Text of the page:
Did he see private players playing an equally responsible and a more engaging role in this current situation? “Yes,” his answer is emphatic. “The PPEs that I talked about which are being exported – they were done by private sector money. Without industrial enterprises putting the products into the marketplace, it would have been difficult. For example Marico, which makes Safola and other products, has a great leader in Harsh Mariwala who created the Marico Innovation Foundation in 2003, almost 17 years ago when innovation was not a buzzword. The foundation was instrumental in helping create affordable ventilators through its innovation challenge. We were importing ventilators costing Rs 15 lakh or Rs 20 lakh, depending upon the sophistication but they were not affordable, but innovators are now making better ventilators for Indian conditions at a much cheaper cost. KPIT Technologies for example created a fantastic ventilator. So the private sector I would say has come in in a big way. I’m very proud about the way that they did – whether it was Tata or Mahindra or KPIT or Marico coming in and contributing.”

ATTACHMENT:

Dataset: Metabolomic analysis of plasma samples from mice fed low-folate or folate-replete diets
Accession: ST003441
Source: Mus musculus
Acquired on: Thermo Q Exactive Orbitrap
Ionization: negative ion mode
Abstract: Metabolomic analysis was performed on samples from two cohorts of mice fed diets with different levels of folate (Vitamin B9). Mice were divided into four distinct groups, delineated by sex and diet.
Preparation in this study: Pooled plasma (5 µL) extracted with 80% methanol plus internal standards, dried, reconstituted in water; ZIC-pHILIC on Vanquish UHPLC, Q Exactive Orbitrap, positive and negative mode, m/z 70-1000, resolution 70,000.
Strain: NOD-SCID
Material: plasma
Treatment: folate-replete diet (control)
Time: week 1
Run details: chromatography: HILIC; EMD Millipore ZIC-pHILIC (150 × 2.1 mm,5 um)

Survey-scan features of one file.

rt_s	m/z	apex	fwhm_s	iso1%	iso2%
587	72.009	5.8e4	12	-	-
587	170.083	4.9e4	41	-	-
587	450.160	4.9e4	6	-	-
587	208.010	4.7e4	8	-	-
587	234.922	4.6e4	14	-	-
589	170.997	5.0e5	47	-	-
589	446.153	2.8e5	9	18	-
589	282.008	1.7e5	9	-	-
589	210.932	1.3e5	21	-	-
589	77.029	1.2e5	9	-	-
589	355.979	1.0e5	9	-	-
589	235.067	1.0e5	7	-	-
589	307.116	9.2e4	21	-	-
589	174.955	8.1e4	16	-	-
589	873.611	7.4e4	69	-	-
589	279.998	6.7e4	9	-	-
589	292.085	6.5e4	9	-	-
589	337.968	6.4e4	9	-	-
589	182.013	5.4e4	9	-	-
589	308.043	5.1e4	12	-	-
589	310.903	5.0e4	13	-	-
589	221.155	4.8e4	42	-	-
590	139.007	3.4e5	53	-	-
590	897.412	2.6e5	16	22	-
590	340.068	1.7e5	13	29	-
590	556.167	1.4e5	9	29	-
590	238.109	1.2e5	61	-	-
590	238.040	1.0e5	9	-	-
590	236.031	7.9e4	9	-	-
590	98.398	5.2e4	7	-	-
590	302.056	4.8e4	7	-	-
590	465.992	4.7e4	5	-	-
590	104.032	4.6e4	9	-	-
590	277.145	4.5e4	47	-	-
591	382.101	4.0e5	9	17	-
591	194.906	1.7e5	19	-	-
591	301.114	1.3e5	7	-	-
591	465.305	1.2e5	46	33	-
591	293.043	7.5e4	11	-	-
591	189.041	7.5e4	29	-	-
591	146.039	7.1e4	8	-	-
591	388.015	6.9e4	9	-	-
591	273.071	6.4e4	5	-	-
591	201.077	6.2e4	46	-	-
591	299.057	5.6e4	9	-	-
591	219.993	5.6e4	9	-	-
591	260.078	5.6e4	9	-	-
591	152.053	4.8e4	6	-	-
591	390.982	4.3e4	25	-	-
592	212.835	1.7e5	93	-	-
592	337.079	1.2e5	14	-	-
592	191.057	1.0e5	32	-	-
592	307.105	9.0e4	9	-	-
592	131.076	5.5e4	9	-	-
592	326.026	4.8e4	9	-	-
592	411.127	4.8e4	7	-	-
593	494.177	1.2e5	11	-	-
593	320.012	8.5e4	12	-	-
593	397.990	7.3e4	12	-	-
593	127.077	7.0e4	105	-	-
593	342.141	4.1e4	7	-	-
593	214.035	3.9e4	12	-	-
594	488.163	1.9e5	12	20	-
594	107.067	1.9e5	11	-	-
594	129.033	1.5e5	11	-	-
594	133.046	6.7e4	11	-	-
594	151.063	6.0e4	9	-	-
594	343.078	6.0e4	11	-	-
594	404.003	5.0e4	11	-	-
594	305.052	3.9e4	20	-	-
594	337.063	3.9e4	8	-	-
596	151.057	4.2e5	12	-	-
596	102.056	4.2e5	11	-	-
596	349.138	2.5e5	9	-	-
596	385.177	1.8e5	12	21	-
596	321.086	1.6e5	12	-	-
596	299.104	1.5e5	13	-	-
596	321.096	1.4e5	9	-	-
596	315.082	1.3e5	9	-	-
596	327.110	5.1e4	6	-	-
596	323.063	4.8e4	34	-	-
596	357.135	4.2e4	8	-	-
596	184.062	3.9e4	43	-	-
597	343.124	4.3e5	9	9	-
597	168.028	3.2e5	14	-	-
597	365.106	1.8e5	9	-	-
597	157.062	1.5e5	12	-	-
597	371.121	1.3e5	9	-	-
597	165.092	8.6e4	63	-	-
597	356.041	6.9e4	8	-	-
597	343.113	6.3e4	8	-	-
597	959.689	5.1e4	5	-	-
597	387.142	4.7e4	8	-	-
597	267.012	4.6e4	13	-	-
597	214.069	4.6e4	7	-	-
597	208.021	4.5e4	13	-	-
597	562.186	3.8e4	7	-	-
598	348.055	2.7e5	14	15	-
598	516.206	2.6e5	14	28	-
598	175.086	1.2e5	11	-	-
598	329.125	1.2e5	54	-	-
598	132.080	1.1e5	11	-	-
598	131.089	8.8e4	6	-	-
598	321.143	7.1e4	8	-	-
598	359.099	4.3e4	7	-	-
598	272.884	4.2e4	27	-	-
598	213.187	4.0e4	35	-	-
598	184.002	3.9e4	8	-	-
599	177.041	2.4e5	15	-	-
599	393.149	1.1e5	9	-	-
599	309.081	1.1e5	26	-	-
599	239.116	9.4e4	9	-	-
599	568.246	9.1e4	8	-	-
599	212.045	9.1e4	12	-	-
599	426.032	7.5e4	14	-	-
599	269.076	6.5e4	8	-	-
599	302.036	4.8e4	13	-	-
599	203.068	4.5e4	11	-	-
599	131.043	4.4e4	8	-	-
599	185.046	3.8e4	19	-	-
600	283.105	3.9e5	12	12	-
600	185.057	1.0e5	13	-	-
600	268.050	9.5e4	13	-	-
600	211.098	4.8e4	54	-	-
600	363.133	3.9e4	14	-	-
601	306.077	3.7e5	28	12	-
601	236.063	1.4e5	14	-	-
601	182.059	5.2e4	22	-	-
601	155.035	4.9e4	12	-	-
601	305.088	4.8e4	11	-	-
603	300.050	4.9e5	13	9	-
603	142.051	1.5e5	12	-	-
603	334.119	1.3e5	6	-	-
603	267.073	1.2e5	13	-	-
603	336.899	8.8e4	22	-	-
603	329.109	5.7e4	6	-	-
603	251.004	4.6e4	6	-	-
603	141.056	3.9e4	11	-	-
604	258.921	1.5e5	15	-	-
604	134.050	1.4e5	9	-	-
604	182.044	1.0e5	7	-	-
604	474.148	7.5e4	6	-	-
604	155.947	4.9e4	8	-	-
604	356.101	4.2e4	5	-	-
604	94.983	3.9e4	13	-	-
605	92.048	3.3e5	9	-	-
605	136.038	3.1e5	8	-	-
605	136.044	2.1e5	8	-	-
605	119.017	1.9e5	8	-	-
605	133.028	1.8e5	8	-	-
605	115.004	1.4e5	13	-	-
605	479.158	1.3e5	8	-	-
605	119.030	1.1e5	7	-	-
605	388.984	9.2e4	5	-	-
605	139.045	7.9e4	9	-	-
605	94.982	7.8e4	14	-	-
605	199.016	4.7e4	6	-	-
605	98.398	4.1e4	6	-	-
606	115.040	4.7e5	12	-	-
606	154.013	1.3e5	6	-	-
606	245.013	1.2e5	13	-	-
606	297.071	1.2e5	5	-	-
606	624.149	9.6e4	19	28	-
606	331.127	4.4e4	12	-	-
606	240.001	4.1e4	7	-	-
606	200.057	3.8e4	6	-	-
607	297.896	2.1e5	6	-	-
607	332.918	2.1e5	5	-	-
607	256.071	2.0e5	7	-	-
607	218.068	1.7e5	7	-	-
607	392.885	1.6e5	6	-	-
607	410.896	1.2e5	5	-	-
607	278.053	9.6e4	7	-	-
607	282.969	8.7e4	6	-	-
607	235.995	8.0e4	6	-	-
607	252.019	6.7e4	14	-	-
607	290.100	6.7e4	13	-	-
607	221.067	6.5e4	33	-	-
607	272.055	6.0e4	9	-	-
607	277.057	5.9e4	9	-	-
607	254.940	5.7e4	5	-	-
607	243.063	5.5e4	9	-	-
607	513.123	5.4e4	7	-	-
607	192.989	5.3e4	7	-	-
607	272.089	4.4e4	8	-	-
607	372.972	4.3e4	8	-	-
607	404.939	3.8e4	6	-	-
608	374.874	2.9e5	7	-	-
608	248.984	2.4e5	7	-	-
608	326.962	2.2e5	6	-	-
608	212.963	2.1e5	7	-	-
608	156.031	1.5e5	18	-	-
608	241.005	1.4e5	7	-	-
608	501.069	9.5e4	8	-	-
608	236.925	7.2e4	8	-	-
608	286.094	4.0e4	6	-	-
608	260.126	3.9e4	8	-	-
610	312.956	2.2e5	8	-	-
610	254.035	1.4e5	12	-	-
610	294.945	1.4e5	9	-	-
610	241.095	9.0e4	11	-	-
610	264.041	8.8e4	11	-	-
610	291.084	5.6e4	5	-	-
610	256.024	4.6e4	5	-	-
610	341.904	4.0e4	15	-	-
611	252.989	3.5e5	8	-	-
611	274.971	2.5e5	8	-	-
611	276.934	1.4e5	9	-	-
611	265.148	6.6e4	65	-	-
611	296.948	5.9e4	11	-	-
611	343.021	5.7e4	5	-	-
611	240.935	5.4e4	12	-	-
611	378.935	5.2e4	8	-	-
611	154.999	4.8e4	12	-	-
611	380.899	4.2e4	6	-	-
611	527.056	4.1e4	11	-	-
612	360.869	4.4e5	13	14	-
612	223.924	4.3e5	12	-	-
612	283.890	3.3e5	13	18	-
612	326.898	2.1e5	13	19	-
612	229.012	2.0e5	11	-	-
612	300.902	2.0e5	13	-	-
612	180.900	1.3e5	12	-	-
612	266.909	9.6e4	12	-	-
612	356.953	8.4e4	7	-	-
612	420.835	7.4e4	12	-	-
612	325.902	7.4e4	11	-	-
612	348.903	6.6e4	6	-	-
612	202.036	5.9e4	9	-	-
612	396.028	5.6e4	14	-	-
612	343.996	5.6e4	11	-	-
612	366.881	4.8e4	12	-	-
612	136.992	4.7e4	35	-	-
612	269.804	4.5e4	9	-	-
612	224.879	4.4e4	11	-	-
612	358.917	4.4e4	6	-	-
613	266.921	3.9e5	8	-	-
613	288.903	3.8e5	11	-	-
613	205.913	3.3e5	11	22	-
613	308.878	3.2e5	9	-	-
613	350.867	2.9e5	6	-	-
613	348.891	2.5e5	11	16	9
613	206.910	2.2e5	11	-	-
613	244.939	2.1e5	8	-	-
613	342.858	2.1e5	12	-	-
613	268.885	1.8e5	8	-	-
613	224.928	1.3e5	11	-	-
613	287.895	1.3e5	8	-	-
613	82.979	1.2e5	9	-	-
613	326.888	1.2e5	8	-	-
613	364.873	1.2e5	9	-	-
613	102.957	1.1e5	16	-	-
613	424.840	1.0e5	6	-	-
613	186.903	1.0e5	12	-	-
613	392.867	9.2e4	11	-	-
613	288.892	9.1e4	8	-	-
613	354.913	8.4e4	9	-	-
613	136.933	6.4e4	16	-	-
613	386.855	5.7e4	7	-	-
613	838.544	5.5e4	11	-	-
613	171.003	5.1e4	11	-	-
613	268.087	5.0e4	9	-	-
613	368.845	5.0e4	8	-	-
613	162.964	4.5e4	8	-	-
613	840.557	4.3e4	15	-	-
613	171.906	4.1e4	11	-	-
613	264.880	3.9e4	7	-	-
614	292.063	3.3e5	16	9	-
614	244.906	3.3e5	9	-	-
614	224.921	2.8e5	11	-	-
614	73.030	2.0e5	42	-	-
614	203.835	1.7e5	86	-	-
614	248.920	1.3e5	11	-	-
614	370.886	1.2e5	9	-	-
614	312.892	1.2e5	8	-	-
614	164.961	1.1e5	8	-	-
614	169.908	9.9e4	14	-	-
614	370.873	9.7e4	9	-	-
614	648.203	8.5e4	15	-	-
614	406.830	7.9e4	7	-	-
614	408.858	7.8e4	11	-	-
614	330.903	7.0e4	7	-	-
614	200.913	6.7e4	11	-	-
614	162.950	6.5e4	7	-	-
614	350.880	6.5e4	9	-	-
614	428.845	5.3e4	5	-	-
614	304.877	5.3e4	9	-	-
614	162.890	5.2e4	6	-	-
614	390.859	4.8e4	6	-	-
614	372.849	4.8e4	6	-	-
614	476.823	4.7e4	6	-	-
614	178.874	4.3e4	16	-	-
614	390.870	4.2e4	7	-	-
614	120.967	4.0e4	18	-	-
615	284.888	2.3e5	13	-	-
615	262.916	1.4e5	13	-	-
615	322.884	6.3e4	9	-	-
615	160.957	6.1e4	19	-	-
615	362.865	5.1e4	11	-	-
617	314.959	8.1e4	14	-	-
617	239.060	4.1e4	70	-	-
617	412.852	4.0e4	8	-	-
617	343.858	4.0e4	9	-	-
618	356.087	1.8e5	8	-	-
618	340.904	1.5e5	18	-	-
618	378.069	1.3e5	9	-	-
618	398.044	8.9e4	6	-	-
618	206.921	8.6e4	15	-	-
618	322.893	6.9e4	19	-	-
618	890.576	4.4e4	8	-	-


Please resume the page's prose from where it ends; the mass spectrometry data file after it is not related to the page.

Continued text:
We have a large pool of SMEs and MSMEs and startups. Roughly six crore. We have started a startup campaign in India. Did he think that the startups have made any difference to the challenge the current pandemic has created? Did he see any startups or SME or MSME coming and really contributing in a big way to impact the society hugely? “I’m particularly proud of how these young people responded,” he answered. “For example they created the PCR diagnostic kit, RTPCR. And they did 1.2 million tests in three months time and it was three times cheaper than the standard one. In Dharavi it was important to identify high-risk patients and isolate them very quickly and treat them. This startup Pure Air developed a test kit based on artificial intelligence, where 24 abnormalities in chest x-ray could be identified within minutes. Salcit Technology used cutting-edge technology like artificial intelligence, and helped identify patients by hearing just how you cough. They were doing it already for TB and they very quickly repurposed it for COVID, particularly for asymptotic cases. What I’m most impressed with is a startup called Dozee. When we ran short of ICUs, they converted normal beds into ICUs at a cost which is 20 times cheaper.